A mixture of milk, fat, sugar and egg yolk will thicken once a certain temperature is reached, but if this temperature is exceeded by a few degrees the resulting product will not be palatable. Polysaccharides as a thickening agent may be an alternative, but I do not find this alternative to be appetizing. Perhaps compounds extracted from egg yolks or their analogs will provide sufficient thickening without sulfur, bacteria and other unpalatable and unappetizing constituents of eggs?

P. S. "Sufficient" thickening is as is enough for creme brulee.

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    I'm having trouble parsing "I would like to obtain a custard utilizing minimum ingredients of maximum nutritional value". Do you mean, you want to make a low-fat custard? You might want to edit your question to focus less on chemicals and more on what food you want to make. Chemistry is a tool of cooking, not its goal.
    – Sneftel
    Sep 30, 2019 at 10:41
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    Please clarify the reason you want to substitute the egg yolk, it's tough to answer without knowing that. (If it's bacteria that you find problematic, consider pasteurized eggs; the sulfur issue is a different question.)
    – Erica
    Sep 30, 2019 at 11:34
  • @Erica, the reason is that custard with egg yolks at least in my experience have taste and smell of eggs that I do not find palatable in a dessert.
    – Noir
    Sep 30, 2019 at 20:15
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    @Noir if you simply want a dish that is as close as you can get to creme brulee, but without an egg taste, cooking tradition has found it: you make a starch pudding with your milk. You can look around for other options, but they will not only be difficult logistically, they are highly unlikely to be closer to the original than starch pudding.
    – rumtscho
    Oct 1, 2019 at 10:59

2 Answers 2


Your title asks what thickens an egg yolk. Your description sounds like you want to replace them in creme brulee.

Egg yolks have quite a bit of protein, though not as much as the whites. When cooked, these liquid proteins unravel and tangle up with liquid forming a gel. If cooking continues they tighten up and squeeze the liquid out making soggy scrambled eggs.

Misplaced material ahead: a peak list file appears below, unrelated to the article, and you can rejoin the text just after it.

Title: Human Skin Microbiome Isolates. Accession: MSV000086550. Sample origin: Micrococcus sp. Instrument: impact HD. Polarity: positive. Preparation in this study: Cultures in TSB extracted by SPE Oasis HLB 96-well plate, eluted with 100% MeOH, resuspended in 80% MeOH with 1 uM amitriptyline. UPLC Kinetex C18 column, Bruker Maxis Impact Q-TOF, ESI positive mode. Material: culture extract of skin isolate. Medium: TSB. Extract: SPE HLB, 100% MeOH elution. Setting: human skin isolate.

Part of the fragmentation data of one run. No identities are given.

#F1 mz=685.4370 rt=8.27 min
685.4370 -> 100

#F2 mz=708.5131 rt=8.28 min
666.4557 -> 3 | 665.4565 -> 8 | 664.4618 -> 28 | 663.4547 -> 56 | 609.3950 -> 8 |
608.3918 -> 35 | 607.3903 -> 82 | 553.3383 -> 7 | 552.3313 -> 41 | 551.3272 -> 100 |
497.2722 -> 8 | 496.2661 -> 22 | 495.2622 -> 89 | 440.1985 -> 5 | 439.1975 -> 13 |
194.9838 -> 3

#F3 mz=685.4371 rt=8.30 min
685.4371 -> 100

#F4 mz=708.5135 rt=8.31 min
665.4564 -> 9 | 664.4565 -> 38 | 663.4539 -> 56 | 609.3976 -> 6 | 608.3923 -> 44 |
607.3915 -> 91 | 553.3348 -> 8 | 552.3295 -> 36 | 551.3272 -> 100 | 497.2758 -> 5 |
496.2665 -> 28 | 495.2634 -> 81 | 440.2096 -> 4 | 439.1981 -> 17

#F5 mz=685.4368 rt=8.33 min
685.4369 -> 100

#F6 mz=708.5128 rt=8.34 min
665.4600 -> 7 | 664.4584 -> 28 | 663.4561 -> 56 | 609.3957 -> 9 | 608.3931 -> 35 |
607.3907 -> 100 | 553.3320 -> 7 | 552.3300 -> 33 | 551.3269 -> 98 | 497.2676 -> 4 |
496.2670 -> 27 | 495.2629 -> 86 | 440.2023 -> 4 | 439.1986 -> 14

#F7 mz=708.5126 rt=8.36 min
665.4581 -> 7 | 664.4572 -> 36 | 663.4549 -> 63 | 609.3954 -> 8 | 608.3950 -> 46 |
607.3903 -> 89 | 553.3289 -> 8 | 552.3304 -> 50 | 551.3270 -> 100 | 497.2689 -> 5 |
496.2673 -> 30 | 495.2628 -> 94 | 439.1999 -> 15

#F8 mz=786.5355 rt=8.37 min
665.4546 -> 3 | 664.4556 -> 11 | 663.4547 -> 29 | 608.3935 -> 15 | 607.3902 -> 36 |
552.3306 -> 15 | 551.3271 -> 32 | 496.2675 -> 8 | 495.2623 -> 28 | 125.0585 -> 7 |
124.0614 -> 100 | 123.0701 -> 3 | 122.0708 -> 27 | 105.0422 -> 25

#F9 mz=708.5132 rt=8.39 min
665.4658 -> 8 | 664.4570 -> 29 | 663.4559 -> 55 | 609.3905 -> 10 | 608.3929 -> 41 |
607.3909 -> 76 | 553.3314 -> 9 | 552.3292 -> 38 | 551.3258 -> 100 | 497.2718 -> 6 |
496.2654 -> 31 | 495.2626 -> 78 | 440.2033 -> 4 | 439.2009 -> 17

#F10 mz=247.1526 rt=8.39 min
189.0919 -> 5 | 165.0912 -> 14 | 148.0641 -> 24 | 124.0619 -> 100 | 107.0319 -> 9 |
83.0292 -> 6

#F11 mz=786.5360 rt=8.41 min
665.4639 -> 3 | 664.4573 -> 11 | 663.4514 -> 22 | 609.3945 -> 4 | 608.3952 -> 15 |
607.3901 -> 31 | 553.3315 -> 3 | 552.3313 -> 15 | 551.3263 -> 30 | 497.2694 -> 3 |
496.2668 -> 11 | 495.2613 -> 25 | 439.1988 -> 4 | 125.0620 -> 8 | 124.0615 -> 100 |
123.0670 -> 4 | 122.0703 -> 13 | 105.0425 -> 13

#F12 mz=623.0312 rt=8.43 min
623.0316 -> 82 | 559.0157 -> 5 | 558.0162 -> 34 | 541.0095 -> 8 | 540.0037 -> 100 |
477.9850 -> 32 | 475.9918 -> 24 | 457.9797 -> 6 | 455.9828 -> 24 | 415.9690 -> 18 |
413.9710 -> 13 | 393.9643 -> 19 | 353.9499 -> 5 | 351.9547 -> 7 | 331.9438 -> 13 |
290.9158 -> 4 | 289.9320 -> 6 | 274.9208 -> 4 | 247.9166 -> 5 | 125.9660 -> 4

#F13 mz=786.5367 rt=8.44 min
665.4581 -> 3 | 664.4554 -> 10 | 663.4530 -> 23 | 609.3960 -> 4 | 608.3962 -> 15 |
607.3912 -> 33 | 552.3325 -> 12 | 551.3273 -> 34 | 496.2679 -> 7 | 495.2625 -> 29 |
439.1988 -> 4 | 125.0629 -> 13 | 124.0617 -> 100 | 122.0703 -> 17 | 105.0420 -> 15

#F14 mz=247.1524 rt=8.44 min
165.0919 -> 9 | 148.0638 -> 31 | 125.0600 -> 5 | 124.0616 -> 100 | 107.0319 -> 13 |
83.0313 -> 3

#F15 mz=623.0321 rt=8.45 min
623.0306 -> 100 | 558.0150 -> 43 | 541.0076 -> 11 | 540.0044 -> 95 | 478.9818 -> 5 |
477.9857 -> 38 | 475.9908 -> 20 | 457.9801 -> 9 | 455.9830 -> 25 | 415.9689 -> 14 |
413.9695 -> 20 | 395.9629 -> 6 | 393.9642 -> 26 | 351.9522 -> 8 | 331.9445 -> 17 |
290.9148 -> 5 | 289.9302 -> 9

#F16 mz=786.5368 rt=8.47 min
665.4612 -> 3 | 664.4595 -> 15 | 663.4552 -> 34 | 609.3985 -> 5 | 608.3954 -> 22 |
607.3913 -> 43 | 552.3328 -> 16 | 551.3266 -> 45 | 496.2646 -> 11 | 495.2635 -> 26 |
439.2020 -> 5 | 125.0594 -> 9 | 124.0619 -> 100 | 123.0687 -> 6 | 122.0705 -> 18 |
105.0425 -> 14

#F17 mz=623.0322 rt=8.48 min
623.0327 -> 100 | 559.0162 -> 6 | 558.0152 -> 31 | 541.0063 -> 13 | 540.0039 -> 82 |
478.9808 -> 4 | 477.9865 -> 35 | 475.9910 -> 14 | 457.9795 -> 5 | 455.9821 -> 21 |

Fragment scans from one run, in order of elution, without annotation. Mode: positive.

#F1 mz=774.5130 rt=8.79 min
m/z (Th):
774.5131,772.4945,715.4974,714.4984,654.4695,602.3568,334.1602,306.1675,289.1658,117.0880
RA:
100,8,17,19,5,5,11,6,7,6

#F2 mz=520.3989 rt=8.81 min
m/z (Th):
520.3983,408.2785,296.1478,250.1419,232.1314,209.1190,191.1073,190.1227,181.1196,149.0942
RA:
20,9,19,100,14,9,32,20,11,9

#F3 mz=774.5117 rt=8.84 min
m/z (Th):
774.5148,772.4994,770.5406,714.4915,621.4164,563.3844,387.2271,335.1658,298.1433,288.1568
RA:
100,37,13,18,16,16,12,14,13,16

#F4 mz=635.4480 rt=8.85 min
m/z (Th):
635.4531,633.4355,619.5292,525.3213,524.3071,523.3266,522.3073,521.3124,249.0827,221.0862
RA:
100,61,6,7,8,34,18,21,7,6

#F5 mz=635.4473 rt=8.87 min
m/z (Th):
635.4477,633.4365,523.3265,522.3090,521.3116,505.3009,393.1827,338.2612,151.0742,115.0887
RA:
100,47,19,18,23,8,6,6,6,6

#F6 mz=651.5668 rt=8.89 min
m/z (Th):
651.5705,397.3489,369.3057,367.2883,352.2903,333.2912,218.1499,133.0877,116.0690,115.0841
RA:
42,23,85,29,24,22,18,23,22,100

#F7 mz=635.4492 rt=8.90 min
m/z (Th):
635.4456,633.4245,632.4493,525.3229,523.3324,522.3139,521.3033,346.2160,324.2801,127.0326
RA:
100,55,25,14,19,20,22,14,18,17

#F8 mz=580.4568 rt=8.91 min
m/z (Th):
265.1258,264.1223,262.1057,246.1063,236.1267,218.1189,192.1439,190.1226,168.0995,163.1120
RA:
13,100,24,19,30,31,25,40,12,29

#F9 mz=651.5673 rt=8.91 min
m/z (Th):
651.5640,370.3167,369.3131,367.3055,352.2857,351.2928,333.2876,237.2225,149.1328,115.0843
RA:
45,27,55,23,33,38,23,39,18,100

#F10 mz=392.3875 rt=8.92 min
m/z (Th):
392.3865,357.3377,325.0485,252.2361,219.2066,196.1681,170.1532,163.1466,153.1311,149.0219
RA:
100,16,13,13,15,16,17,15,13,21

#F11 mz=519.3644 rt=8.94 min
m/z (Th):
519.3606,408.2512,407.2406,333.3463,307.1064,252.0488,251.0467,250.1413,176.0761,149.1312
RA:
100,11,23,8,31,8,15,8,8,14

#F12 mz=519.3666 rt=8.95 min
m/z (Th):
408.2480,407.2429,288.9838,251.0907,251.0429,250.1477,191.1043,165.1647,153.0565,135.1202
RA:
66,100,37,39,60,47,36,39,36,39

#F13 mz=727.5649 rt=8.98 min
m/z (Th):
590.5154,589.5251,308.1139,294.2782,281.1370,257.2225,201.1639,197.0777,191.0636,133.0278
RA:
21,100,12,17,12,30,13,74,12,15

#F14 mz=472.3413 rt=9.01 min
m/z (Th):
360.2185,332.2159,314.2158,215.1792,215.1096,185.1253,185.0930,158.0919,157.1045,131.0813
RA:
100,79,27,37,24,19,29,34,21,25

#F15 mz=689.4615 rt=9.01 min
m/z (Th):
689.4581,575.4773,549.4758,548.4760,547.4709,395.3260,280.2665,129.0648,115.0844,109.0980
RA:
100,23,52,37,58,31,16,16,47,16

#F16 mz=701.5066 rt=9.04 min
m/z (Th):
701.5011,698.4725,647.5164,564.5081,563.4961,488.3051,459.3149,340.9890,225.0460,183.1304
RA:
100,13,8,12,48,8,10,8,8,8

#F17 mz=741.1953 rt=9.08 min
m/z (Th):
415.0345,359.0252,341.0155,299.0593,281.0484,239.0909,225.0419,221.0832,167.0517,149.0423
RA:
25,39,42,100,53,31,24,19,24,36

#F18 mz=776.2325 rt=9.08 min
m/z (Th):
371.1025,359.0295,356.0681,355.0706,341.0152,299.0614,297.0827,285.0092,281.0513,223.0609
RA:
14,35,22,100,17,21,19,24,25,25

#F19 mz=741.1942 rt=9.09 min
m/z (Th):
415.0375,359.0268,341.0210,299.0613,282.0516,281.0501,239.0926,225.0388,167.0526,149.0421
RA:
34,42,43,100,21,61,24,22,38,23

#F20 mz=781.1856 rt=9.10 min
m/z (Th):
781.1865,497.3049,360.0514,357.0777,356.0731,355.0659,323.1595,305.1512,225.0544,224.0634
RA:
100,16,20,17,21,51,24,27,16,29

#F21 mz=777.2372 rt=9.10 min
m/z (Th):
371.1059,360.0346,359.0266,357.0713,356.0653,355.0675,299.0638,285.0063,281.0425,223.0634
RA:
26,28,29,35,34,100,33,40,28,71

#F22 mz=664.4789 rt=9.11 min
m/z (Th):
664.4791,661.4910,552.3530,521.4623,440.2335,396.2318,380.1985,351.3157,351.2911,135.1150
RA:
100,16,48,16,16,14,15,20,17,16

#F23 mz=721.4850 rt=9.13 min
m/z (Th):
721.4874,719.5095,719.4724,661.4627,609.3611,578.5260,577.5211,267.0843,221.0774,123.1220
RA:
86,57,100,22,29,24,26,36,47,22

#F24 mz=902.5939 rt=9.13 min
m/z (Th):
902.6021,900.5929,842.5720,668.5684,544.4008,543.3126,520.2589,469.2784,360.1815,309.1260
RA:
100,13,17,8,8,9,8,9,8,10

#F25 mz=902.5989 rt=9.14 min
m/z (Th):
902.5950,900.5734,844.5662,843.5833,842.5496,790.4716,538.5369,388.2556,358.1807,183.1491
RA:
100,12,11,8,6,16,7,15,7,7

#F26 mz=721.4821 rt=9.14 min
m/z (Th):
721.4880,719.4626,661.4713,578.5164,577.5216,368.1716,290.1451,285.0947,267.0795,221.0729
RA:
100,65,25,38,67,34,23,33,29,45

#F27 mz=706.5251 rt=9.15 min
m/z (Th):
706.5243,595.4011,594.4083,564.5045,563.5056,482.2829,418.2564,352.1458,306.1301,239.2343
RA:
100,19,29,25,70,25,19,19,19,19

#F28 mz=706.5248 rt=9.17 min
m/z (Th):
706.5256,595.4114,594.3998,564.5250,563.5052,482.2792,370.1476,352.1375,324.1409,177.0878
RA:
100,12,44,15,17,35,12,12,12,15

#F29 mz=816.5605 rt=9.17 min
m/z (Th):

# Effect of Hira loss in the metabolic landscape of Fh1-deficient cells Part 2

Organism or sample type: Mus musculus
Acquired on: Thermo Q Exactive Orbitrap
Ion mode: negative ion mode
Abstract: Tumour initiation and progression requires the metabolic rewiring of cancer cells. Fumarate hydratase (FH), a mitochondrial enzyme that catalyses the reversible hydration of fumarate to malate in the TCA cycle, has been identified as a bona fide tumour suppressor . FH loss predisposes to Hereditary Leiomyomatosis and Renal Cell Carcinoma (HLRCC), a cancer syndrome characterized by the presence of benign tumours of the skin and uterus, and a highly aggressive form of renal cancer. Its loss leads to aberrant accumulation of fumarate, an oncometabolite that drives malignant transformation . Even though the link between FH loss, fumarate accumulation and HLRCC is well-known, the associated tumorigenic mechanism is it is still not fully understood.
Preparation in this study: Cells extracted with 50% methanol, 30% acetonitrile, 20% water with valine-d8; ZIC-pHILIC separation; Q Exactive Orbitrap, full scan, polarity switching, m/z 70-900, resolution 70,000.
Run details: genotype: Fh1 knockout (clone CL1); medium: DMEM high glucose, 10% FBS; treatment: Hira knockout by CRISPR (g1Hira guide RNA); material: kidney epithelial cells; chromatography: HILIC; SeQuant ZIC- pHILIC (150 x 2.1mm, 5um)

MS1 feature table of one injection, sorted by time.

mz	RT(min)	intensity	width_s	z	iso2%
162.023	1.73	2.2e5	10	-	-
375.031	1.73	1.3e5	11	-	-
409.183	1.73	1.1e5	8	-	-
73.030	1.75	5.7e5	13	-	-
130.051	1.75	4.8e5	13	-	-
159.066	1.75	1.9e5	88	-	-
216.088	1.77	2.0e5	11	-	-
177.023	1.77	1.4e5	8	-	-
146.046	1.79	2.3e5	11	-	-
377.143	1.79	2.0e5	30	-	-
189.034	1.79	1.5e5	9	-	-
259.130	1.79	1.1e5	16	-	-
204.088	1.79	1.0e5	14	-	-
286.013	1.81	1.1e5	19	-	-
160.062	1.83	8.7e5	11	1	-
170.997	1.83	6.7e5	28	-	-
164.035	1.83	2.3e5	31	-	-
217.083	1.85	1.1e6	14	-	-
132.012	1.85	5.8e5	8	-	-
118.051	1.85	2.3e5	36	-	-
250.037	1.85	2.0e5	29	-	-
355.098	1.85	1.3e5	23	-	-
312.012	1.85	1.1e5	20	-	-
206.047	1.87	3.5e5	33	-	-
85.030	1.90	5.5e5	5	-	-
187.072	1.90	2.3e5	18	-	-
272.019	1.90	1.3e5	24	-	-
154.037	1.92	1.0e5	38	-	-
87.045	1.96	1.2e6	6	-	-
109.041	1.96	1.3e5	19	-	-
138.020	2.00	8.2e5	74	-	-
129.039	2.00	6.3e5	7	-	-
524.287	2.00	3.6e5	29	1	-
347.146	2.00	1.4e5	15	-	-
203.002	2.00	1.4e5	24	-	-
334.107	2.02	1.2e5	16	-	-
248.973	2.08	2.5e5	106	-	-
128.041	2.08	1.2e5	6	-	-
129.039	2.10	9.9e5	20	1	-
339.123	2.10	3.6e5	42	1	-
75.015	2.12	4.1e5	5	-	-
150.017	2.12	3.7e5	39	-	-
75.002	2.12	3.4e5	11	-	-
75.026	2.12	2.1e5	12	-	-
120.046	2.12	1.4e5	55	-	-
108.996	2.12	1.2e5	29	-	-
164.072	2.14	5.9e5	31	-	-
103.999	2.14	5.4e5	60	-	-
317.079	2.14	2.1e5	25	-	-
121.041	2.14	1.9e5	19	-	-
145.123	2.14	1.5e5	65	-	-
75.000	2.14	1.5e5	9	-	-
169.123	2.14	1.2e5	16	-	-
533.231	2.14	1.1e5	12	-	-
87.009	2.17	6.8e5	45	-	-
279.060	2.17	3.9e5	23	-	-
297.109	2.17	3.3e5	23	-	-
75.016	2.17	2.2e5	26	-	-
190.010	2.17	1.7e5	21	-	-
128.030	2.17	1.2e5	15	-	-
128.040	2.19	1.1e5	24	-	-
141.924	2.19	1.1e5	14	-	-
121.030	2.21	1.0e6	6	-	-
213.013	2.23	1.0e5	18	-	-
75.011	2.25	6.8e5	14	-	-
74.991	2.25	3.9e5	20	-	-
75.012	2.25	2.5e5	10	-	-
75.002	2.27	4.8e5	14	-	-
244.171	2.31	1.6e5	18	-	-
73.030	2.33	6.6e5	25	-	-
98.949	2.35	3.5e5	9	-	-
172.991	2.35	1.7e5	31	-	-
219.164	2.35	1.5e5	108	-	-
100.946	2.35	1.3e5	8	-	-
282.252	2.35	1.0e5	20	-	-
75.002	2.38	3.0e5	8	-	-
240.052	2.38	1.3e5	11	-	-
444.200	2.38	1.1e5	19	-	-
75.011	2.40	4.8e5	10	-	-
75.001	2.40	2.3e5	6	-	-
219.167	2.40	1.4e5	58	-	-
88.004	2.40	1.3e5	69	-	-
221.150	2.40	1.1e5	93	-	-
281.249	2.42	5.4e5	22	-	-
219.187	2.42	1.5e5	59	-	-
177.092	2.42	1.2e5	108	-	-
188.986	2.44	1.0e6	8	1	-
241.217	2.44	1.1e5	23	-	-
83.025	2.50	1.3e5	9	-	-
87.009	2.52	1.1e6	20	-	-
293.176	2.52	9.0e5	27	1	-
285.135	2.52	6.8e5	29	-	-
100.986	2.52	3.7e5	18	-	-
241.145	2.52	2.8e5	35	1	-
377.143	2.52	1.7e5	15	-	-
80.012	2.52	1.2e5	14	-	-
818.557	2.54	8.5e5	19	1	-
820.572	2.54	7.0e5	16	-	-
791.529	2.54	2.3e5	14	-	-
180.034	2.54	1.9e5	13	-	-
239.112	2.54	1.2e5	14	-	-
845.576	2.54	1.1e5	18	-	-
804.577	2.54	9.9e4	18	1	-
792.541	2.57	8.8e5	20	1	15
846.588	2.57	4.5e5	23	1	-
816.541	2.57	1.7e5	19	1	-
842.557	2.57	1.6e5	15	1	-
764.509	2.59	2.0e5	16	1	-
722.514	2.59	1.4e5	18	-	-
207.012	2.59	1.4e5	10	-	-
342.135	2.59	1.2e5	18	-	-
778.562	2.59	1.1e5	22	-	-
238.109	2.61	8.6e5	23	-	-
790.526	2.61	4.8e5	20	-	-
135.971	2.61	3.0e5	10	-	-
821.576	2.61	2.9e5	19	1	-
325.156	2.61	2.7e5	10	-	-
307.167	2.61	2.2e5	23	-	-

Egg yolks don't have much sulfur (the sulphur is in the whites) and bacteria isn't a risk as they are sufficiently cooked in a custard. Not overheating them is not difficult.

I submit that the premise of your question is flawed. Creme brulee is a delicate, but very rich, custard and as with most custards it's texture is defined by egg cooked with high fat dairy. You may be able to produce a firm gel with a polysaccharide but it won't have the texture of creme brulee.

Additionally, the reasons you listed for wanting to avoid egg yolks are not a concern. Little sulphur in yolks, cooked to avoid bacteria, use a water bath to avoid over cooking, etc. If your objection is nutritional consider that the fat in the egg yolks is dwarfed by the cream and sugar in the rest of the recipe.

  • Good answer, thank you. Do you not know what proteins specifically contained in egg yolks exert gelling activity?
    – Noir
    Sep 30, 2019 at 20:35
  • @Noir all of them. Raw proteins clump together when cooked, regardless of type. And, if you were to isolate only the proteins from an egg yolk, you would never get a creme brulee like texture, since it needs also all other ingredients to get as it is.
    – rumtscho
    Oct 1, 2019 at 10:57

Dehydrate the milk and maybe try transglutaminase?

Activa YG is formulated for thickening dairy https://www.modernistpantry.com/activa-yg-transglutaminase.html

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    I think the OP's objective is not yet clear, but transglutaminase is an enzyme that bonds proteins. It's not really used as a thickening agent. However, there are all sorts of starches that might replace egg for thickening, and gelatin or agar cold work as well.
    – moscafj
    Sep 30, 2019 at 11:20
  • I know what the normal ways to to it are, my assumption is that if he finds polysaccharides unappetizing (agar, xanthan) he's also not interested in starches. Activa YG is made exactly for thickening dairy products. modernistpantry.com/activa-yg-transglutaminase.html
    – goboating
    Sep 30, 2019 at 18:22
  • This is interesting. Have you used it? If it is just gelled milk protein is the texture like yogurt? Oct 1, 2019 at 14:37
  • No, have not used it. Just trying to think outside the box for OP's rather specific requirements.
    – goboating
    Oct 1, 2019 at 19:08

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